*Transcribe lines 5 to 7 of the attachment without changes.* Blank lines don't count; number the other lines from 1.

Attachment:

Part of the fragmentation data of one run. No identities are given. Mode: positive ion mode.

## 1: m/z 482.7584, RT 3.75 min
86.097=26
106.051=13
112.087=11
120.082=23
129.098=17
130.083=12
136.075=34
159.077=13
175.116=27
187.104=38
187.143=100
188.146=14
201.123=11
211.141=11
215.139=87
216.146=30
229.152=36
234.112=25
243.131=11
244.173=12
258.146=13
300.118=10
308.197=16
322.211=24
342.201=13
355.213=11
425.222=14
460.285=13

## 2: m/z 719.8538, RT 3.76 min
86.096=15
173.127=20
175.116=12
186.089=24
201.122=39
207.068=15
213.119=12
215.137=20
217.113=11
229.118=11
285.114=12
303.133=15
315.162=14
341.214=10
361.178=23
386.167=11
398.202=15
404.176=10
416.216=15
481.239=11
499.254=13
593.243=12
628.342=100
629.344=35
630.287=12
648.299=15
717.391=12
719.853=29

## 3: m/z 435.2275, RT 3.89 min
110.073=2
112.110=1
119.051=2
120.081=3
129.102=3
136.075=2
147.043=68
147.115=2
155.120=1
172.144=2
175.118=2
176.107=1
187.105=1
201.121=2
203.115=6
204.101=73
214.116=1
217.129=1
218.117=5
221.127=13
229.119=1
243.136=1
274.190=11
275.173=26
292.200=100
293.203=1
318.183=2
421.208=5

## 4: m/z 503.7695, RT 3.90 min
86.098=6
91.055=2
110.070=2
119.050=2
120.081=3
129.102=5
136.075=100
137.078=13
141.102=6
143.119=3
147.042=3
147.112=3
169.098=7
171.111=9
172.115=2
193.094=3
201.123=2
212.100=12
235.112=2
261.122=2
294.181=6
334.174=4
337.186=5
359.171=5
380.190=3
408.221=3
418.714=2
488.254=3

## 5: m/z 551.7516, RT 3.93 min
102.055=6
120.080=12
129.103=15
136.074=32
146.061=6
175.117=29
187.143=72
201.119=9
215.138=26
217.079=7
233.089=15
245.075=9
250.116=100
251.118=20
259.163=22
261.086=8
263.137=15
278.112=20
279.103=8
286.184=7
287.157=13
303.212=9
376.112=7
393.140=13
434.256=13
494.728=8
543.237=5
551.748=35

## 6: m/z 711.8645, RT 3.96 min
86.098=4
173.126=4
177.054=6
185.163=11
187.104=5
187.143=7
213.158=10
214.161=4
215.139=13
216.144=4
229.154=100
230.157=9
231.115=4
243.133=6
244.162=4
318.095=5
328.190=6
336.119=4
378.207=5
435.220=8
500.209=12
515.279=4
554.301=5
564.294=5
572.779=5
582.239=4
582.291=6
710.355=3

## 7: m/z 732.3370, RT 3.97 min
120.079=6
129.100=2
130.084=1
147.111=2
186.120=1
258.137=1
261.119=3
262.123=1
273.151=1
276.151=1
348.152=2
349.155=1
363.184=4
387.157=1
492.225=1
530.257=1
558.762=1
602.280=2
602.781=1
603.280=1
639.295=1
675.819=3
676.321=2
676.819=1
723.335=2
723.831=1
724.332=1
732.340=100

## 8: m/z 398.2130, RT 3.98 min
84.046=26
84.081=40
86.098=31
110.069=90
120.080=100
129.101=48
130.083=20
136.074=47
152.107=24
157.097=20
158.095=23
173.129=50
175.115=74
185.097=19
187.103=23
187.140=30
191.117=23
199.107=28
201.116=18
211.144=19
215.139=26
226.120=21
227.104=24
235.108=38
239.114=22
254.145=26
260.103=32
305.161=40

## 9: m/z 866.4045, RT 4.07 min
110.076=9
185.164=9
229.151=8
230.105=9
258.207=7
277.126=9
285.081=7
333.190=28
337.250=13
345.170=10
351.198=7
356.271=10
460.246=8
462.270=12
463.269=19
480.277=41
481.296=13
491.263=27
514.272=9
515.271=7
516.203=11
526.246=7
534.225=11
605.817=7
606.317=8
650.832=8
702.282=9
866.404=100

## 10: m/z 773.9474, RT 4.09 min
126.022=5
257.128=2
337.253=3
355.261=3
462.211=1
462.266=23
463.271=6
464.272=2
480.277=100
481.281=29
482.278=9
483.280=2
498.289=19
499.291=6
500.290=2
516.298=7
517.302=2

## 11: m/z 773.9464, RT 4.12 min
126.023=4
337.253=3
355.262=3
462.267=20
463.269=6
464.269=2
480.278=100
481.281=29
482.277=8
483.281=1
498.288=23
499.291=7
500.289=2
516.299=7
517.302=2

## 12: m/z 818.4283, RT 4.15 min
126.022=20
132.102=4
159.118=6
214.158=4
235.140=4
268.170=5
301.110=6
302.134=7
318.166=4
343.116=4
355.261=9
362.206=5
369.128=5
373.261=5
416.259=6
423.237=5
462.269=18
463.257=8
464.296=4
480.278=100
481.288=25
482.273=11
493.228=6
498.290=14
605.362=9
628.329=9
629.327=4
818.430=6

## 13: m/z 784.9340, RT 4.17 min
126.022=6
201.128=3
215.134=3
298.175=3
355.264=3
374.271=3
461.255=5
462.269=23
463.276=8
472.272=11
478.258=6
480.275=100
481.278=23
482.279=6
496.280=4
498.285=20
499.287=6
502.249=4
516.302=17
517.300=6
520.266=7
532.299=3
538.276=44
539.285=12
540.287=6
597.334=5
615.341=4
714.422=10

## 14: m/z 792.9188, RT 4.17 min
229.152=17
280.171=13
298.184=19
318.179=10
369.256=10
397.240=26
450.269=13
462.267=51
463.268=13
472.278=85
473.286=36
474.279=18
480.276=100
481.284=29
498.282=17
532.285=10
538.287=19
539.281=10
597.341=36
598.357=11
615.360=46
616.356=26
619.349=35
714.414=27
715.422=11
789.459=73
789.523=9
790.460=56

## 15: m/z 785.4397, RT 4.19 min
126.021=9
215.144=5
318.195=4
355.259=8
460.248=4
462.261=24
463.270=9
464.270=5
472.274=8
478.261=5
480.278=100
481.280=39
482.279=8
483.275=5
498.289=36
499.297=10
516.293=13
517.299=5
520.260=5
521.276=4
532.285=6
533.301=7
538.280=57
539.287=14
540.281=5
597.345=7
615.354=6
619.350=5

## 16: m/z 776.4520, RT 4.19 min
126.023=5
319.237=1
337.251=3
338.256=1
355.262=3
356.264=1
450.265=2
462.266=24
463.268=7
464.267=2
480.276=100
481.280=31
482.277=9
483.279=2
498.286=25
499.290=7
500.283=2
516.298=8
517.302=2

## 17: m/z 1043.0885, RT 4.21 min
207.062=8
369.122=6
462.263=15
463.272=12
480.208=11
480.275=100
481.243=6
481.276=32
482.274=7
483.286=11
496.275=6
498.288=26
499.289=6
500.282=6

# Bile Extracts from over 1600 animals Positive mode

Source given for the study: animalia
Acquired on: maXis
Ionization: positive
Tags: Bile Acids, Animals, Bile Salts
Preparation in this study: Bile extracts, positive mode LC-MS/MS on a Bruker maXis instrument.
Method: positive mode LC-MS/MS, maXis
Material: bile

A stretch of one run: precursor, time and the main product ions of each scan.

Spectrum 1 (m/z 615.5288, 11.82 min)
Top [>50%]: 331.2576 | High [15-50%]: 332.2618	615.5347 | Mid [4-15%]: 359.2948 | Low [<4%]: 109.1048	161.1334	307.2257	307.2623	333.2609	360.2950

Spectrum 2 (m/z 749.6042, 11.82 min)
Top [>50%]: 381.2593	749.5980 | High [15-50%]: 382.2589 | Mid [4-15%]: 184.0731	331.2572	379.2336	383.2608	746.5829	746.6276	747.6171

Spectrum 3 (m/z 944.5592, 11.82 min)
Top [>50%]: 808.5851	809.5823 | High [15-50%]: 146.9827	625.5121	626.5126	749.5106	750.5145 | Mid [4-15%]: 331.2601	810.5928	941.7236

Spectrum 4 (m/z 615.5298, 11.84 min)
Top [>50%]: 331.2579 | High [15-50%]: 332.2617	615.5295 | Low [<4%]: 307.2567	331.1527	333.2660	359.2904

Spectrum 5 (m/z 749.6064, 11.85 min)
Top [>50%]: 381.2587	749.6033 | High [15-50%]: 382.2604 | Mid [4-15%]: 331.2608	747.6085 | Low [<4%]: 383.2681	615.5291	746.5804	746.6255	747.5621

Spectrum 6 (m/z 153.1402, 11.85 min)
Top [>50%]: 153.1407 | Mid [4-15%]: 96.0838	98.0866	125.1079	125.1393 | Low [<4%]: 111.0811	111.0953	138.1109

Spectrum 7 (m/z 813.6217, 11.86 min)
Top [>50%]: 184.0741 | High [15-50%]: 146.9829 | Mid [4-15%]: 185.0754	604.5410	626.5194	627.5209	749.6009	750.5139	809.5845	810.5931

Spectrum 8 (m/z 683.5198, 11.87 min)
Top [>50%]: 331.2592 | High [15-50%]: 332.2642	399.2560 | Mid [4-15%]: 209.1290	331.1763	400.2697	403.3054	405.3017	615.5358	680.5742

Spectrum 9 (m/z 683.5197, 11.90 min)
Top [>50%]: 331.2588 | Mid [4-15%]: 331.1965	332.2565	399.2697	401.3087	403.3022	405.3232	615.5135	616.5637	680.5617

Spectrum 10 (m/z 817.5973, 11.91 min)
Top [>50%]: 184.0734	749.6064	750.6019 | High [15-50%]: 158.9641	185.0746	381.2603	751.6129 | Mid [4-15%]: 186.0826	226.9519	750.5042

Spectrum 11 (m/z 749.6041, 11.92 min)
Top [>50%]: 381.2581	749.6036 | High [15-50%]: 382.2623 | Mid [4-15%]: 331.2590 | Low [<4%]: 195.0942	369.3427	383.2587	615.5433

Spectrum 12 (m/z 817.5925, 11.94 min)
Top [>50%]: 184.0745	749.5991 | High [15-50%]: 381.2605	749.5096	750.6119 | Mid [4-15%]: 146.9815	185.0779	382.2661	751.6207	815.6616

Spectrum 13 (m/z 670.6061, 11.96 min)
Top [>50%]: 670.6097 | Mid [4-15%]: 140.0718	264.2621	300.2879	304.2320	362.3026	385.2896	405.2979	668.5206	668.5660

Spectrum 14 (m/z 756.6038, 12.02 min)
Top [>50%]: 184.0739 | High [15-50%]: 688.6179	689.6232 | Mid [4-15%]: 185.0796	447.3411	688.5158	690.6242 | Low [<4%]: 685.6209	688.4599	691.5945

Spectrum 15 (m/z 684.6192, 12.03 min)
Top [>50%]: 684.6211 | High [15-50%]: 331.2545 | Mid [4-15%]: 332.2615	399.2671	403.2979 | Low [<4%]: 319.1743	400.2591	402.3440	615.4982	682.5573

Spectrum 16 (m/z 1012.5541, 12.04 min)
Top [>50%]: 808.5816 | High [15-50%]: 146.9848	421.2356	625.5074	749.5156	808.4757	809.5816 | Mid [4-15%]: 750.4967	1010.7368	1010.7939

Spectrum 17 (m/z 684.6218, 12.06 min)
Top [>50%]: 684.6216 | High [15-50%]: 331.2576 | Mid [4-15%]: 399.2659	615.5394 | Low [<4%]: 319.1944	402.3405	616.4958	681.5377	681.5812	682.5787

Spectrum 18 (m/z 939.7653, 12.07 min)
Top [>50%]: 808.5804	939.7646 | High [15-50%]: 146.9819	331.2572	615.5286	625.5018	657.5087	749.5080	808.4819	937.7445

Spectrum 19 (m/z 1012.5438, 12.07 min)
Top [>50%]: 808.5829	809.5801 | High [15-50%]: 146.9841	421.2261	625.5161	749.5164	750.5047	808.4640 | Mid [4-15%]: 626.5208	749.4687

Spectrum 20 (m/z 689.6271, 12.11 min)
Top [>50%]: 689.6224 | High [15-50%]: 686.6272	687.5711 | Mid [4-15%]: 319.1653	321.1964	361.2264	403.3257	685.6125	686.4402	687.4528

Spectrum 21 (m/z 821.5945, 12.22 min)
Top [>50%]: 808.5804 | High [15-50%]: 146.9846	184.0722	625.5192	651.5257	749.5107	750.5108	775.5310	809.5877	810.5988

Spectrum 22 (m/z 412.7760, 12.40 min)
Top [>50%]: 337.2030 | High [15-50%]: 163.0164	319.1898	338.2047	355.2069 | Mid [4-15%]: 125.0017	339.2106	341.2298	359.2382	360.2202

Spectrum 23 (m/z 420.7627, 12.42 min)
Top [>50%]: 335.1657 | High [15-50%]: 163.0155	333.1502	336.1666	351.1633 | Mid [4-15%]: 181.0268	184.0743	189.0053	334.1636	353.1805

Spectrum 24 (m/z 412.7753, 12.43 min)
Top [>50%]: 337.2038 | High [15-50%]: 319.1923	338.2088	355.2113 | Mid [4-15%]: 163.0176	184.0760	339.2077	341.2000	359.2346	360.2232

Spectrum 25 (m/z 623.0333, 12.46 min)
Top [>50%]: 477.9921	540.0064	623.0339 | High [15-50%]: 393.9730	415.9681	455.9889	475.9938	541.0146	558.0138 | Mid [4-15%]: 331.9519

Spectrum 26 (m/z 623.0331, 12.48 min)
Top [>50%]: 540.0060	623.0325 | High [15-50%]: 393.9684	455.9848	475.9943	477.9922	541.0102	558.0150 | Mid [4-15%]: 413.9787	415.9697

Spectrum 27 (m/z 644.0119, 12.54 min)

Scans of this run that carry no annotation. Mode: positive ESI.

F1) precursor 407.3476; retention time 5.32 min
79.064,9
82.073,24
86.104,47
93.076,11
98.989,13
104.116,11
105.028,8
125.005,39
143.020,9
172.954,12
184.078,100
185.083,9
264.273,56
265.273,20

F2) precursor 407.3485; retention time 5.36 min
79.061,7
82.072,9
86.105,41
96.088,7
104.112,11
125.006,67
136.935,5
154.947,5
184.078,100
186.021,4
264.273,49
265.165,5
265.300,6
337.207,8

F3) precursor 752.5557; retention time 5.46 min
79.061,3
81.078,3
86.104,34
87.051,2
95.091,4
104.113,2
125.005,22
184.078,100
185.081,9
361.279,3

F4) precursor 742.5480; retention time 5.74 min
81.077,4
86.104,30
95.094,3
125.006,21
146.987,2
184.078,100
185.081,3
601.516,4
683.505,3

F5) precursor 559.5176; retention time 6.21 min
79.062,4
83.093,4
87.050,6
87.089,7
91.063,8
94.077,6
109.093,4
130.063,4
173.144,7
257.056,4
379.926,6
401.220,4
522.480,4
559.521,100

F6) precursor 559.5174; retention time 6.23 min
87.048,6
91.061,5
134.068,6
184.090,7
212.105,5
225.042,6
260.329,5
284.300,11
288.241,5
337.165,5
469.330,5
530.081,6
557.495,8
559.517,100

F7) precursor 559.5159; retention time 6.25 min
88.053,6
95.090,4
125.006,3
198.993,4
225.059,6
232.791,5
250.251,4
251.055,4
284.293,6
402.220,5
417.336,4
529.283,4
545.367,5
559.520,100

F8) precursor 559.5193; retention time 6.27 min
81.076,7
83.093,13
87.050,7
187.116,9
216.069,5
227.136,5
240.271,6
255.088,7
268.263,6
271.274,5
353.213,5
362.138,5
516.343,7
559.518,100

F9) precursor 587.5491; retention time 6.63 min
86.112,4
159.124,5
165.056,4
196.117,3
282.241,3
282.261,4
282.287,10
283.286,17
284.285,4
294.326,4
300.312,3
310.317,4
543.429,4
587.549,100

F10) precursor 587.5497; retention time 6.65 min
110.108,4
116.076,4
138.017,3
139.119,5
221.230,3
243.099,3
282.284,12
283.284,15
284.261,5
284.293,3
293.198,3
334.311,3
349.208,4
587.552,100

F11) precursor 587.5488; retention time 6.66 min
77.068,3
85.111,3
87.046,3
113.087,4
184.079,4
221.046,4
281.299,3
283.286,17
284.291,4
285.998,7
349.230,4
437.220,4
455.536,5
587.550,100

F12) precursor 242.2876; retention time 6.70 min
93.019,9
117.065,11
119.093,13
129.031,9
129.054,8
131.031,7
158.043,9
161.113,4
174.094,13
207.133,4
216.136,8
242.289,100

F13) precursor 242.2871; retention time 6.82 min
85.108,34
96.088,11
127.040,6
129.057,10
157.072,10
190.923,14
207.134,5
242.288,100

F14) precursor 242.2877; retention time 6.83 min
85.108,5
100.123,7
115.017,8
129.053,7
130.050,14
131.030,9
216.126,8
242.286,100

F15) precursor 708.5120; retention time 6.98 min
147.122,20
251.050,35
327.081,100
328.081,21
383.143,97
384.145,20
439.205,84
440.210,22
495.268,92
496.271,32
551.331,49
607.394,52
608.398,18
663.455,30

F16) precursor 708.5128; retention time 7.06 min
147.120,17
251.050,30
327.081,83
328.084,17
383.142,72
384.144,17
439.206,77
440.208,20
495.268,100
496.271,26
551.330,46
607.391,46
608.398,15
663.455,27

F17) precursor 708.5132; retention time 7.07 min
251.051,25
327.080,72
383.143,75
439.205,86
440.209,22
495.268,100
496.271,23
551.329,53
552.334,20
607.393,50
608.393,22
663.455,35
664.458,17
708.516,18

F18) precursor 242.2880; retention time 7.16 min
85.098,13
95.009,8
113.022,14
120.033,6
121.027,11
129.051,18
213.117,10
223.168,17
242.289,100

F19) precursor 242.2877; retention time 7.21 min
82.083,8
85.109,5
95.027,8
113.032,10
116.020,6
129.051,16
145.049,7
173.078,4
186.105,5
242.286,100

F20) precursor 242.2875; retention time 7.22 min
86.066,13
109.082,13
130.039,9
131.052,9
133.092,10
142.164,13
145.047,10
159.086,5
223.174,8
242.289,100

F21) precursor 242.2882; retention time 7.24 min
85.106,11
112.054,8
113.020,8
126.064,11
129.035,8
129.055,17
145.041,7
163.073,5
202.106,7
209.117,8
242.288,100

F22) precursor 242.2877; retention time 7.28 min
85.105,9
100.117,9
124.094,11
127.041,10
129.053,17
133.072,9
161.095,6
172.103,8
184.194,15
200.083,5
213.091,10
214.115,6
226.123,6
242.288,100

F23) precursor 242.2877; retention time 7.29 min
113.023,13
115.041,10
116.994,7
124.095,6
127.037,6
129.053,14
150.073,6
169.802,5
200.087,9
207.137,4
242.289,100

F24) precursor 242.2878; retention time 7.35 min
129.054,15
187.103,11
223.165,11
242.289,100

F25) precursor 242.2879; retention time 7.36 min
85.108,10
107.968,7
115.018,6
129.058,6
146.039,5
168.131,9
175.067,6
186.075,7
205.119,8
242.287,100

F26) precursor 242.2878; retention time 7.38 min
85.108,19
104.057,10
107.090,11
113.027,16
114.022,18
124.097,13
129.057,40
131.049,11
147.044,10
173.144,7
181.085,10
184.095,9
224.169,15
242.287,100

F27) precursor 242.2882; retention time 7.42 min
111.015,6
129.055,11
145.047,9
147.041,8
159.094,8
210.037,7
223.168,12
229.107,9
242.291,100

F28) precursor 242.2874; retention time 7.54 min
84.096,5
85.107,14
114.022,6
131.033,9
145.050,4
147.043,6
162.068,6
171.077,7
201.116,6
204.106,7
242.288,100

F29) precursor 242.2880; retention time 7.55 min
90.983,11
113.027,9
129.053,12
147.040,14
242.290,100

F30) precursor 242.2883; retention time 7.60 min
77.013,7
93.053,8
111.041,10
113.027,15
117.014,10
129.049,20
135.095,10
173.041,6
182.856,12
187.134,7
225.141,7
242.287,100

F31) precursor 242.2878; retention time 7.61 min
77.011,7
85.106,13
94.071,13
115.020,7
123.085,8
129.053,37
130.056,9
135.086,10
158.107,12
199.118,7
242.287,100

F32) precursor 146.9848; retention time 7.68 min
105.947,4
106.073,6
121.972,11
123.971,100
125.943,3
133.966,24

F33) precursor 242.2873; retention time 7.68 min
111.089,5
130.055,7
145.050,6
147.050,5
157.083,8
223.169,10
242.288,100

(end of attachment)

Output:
112.087=11
120.082=23
129.098=17